The weaknesses of the US Republican Party heading into November’s midterm elections were laid bare Wednesday as a special House election featuring a candidate endorsed by President Donald Trump remained unresolved — a contest that also underscored Democratic momentum.
Trump proclaimed victory for Republican state senator Troy Balderson in Tuesday’s race in Ohio for a seat in the House of Representatives, despite it remaining too close to call.
Even if Balderson is eventually declared the winner in Ohio’s 12th district, the fact that Democrats were competitive in the solidly red region was the latest example of amped up grassroots energy in the opposition camp.
And it further exposed Republican peril — already on broad display — just three months before the elections that will determine whether the GOP can maintain control of Congress.
The Ohio race carries powerful implications, as it is the final direct face-off between Republicans and Democrats before the midterms.
Trump, who made an 11th-hour campaign stop for Balderson, looked to past victories to boost his argument that Republicans were not in trouble.
“The Republicans have now won 8 out of 9 House Seats” in special elections since his inauguration in January 2017, the president tweeted.
“Yet if you listen to the Fake News Media you would think we are being clobbered.”
The signs are nevertheless ominous for the GOP.
In many of the races mentioned by Trump, the Republicans underperformed, only narrowly winning elections that should not have been remotely close.
In Tuesday’s contest, Balderson was ahead of Democrat Danny O’Connor by just 1,754 votes, with thousands of provisional and absentee ballots outstanding.
The margin, less than one percent, comes in an affluent district that is 88 percent white, and which Republicans have held for 35 years. Trump beat Hillary Clinton there by some 11 points in 2016.
But with the midterm races being seen as a referendum on the president, opposition momentum in Trump country is becoming undeniable.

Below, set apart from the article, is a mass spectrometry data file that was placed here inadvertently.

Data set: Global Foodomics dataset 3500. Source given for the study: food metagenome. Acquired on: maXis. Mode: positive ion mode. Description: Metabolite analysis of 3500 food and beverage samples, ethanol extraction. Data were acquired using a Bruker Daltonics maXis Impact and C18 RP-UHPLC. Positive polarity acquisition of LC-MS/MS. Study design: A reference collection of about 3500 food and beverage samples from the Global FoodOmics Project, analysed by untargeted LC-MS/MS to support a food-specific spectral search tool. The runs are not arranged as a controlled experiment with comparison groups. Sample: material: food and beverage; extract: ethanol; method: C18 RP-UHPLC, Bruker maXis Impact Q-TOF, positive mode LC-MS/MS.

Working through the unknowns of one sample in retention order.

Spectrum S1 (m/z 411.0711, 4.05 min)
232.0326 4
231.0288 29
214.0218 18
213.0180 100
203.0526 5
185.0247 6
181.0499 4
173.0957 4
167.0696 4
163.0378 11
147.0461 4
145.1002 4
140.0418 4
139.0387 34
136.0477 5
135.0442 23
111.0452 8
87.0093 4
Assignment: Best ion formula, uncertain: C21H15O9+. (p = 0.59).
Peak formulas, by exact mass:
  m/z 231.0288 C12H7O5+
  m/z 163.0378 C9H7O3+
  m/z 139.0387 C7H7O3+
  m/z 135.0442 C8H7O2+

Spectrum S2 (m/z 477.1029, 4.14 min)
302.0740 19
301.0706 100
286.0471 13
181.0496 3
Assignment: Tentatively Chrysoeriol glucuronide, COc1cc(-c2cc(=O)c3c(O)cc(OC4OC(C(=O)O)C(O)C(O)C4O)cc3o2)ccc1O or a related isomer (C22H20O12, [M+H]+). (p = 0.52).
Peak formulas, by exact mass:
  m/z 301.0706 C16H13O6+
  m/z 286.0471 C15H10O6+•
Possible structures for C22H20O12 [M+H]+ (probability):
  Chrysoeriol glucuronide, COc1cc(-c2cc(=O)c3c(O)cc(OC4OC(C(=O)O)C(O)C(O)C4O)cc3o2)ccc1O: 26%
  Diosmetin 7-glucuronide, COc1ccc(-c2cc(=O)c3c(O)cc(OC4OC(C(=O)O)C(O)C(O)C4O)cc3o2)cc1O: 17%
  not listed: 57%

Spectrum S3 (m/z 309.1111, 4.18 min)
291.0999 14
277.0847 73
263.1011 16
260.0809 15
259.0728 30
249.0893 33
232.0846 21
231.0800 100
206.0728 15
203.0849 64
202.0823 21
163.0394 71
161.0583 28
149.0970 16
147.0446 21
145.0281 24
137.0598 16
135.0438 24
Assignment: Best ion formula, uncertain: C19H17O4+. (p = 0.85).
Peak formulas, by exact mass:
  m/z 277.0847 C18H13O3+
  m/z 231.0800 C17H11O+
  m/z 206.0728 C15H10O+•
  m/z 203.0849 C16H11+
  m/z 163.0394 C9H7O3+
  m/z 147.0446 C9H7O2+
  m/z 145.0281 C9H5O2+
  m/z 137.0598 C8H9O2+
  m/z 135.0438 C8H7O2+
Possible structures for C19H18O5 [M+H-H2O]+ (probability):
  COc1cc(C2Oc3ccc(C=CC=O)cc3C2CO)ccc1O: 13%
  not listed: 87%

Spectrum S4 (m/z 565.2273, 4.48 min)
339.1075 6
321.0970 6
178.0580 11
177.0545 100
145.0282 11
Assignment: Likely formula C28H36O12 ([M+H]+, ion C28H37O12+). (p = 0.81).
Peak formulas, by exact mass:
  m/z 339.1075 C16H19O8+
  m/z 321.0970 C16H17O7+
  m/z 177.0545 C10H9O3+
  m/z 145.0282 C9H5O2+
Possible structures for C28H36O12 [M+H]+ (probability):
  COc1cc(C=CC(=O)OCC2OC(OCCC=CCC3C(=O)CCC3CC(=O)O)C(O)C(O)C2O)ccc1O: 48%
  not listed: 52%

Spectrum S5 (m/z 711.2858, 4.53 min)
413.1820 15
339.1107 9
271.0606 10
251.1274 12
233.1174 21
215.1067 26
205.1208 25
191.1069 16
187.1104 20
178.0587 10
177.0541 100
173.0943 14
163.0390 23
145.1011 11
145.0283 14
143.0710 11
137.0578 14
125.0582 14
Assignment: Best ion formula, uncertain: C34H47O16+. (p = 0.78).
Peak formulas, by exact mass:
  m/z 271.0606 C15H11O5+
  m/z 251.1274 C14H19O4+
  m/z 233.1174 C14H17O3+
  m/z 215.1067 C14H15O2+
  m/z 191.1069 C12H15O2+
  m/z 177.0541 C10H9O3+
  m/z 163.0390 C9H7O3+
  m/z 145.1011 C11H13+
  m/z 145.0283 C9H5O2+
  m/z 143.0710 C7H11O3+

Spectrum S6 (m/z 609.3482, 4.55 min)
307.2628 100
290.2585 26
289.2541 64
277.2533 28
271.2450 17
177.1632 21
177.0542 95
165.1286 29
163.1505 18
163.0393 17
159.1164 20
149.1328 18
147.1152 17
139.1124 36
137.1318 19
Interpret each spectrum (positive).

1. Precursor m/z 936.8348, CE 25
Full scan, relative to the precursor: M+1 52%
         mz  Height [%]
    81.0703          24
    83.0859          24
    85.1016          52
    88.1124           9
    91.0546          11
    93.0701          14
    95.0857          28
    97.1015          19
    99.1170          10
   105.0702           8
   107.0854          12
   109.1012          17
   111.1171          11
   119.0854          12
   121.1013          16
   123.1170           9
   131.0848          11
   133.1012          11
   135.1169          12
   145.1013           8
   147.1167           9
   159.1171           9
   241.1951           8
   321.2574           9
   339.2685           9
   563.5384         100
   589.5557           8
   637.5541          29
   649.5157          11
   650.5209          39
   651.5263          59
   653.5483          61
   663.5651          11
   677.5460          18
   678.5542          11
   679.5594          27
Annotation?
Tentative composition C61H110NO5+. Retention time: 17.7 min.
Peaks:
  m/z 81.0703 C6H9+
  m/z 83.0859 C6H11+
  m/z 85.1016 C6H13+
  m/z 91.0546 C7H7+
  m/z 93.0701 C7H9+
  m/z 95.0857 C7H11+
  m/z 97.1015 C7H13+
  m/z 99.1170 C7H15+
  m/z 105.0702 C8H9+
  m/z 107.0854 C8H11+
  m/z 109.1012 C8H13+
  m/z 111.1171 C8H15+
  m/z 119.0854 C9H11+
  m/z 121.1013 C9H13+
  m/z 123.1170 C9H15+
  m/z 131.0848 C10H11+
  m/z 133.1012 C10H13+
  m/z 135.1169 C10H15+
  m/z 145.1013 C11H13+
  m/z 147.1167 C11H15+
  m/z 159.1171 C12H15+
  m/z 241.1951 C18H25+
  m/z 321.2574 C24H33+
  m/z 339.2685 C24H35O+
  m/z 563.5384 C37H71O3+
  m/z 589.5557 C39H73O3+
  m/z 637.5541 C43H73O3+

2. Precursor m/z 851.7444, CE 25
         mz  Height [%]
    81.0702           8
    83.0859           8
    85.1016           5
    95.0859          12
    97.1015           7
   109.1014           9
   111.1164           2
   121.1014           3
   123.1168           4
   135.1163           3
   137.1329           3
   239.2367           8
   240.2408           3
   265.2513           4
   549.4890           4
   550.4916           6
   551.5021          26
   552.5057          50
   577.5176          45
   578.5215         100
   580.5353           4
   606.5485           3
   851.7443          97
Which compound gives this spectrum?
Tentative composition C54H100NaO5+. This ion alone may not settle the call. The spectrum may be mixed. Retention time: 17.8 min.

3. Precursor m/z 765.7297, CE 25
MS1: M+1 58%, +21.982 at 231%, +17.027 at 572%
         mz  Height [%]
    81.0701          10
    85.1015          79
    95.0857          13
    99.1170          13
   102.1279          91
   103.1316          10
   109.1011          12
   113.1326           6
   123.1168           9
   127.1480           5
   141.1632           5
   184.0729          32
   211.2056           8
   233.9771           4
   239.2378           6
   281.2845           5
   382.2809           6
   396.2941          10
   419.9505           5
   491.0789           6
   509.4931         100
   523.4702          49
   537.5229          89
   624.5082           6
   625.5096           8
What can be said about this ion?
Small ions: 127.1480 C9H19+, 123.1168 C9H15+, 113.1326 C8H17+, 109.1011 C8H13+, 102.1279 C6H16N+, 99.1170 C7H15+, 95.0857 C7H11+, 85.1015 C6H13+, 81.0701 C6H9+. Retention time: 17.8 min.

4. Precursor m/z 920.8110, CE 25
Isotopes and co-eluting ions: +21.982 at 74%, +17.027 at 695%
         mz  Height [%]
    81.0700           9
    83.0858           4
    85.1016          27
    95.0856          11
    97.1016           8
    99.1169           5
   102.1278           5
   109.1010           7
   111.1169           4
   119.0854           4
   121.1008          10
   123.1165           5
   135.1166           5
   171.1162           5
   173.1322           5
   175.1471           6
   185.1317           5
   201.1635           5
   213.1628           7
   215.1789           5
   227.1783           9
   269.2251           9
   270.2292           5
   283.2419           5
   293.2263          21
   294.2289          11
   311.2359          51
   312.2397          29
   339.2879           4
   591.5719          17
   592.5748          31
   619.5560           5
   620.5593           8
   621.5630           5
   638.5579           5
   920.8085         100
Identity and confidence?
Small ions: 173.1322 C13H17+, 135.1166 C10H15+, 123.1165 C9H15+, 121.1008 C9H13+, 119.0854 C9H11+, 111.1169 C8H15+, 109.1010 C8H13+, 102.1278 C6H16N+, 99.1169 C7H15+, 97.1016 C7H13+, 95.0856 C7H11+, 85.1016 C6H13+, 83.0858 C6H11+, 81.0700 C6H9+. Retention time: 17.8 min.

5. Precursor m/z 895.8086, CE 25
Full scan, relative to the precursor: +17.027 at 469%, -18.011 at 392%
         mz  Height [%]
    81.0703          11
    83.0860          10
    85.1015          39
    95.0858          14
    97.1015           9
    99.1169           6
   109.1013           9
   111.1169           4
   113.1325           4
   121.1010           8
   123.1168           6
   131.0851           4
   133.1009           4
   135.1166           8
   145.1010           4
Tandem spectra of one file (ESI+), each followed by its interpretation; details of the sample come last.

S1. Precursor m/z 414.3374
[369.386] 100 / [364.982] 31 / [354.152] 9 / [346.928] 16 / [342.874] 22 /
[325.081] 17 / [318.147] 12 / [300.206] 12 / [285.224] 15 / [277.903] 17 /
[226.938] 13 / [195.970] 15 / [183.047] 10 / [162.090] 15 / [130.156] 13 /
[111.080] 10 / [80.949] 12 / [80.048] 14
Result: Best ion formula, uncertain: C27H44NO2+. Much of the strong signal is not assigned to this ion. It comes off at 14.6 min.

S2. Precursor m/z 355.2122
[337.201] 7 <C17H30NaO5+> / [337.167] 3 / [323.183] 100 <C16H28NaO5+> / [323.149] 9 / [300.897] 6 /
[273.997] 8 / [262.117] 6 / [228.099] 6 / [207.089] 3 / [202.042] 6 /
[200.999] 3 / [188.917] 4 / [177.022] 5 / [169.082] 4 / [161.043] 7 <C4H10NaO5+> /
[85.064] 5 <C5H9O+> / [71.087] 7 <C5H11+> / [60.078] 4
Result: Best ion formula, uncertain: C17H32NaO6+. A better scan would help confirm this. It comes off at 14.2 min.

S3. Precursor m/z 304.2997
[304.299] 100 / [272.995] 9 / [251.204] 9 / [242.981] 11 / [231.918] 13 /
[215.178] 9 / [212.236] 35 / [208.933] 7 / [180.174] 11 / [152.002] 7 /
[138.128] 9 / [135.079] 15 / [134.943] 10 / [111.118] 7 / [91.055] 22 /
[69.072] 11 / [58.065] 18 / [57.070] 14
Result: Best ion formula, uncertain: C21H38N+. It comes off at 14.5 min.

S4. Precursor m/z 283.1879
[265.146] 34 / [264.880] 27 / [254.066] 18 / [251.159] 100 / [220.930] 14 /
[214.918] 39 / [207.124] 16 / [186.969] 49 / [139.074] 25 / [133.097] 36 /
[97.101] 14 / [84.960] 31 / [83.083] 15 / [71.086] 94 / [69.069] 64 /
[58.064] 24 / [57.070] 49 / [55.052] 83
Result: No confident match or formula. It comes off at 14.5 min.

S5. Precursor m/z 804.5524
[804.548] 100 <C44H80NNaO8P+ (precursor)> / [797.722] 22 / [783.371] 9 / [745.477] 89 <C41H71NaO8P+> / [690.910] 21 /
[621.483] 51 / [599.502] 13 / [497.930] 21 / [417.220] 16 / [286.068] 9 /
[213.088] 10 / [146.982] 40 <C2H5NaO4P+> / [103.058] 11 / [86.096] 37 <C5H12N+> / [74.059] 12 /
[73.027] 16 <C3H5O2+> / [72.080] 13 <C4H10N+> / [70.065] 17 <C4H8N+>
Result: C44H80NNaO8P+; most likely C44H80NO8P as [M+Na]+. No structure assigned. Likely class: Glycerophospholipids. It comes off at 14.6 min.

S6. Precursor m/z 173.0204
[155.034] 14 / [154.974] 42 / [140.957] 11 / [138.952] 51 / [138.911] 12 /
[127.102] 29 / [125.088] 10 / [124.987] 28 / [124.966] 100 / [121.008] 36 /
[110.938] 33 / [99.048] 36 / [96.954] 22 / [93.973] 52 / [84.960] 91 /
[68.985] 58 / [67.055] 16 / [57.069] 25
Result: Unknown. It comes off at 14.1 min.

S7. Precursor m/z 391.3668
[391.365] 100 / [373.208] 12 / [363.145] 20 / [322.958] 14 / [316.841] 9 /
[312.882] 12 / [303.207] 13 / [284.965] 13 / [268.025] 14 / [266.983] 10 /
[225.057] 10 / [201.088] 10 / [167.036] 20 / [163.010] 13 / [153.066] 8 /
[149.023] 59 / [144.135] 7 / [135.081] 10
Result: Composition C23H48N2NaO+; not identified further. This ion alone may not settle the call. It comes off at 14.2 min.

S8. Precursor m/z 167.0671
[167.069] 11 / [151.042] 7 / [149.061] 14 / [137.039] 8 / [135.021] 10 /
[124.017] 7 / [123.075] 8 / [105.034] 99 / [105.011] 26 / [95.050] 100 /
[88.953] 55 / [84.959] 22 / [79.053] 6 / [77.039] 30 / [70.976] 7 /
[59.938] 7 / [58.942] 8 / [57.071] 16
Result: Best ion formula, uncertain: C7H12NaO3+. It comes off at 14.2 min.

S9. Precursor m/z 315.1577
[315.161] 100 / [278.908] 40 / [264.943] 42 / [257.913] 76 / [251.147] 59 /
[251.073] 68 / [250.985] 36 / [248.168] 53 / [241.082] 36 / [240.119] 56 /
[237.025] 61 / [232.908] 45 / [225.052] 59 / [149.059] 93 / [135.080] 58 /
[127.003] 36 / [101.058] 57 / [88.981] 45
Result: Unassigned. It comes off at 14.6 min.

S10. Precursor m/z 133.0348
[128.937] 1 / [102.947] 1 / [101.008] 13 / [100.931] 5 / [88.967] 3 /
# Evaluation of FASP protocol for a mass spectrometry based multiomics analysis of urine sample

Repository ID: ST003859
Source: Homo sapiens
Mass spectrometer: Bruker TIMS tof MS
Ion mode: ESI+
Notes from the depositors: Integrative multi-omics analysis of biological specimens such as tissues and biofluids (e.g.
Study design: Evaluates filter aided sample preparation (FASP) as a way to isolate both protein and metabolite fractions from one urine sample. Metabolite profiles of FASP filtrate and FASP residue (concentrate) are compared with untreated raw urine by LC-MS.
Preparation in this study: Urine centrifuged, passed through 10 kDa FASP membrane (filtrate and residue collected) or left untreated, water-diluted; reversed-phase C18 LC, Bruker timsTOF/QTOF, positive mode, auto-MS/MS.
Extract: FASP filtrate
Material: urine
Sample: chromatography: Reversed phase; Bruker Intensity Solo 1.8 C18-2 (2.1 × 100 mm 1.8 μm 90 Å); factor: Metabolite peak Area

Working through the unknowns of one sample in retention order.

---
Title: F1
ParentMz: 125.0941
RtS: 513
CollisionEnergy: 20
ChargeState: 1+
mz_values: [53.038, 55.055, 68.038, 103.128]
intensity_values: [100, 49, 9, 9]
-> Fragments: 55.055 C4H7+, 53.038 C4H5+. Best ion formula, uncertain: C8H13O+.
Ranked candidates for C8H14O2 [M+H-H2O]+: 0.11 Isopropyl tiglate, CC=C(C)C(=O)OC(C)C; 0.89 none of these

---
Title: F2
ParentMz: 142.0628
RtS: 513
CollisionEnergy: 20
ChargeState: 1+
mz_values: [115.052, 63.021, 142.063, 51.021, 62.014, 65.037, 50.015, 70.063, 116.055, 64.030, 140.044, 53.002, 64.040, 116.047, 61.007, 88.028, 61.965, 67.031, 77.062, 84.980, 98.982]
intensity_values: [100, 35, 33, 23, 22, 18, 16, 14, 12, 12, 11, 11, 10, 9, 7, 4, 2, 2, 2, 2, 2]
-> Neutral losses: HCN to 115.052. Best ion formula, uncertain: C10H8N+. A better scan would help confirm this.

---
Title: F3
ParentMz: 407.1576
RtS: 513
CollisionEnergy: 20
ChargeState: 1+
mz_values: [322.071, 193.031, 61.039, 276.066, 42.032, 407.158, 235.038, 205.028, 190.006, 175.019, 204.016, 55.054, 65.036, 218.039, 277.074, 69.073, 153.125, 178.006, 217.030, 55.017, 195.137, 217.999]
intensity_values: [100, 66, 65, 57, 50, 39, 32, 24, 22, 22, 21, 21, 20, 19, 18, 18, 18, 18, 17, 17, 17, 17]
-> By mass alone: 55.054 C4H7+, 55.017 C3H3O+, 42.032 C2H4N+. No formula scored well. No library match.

“Democrats’ morale was the big winner last night,” tweeted congressman Keith Ellison, the deputy chairman of the Democratic National Committee.
Several key Republicans have agreed with that sentiment, including Ohio Governor John Kasich, who said it was “shocking” that the special election was so close.
“It’s clear the energy and intensity is on the Democratic side” nationally, said moderate former Republican congressman Charlie Dent.
The Ohio race also laid bare a critical dimension that could have dramatic implications in November: turnout in the district’s fast-growing suburbs was an impressive 42 percent, while in the more rural, lightly populated counties — the base of Trump support — turnout ranged from 27 to 32 percent.
Another danger sign for Trump’s party: there are more than 60 Republican-held congressional districts that are rated as more competitive than the 12th in Ohio.
Democrats need to flip 23 seats nationally to reclaim the 435-seat House, and they are looking for a “blue wave” to get them over the top.
Trump is worried that losing the House, and potentially the Senate, could hurt his ability to advance his agenda — and expose him to Democratic efforts to oust him from power.
But he remained insistent that candidates benefit from his endorsement.
“As long as I campaign and/or support Senate and House candidates (within reason), they will win!” Trump tweeted.
In recent weeks, he has made several campaign appearances seeking to boost his picks ahead of state primaries.
But in Kansas, a controversial Trump-endorsed candidate, Kris Kobach, was locked in a race for governor. After Tuesday’s primary, which pitted Kobach against the Republican incumbent, the race remained undecided, with Kobach ahead by just 191 votes.
Back in Ohio, O’Connor, who has not conceded and stressed he will run again in November regardless of the outcome, scoffed at Trump’s claim to have had an outsize impact on his race.
“I don’t think he knows what he’s talking about,” O’Connor told CNN.
The party in the White House traditionally loses seats in midterm elections.
And Democrats believe mounting voter frustration with Trump is tilting the political playing field further in their favor.
But there were mixed messages Wednesday, when RealClearPolitics put the generic ballot — a poll of whether Americans will vote for Democrats or Republicans for Congress — in favor of Democrats by 5.7 percentage points, down from the 6.1 recorded on Friday.
Tuesday’s round of primaries in Kansas, Michigan, Missouri and Washington also put Republicans on notice that women could play a determining factor in the midterms.
A record number of women, 183, will now be running for US House seats in November, a surge that follows a year marked by the #MeToo movement and defiance of Trump.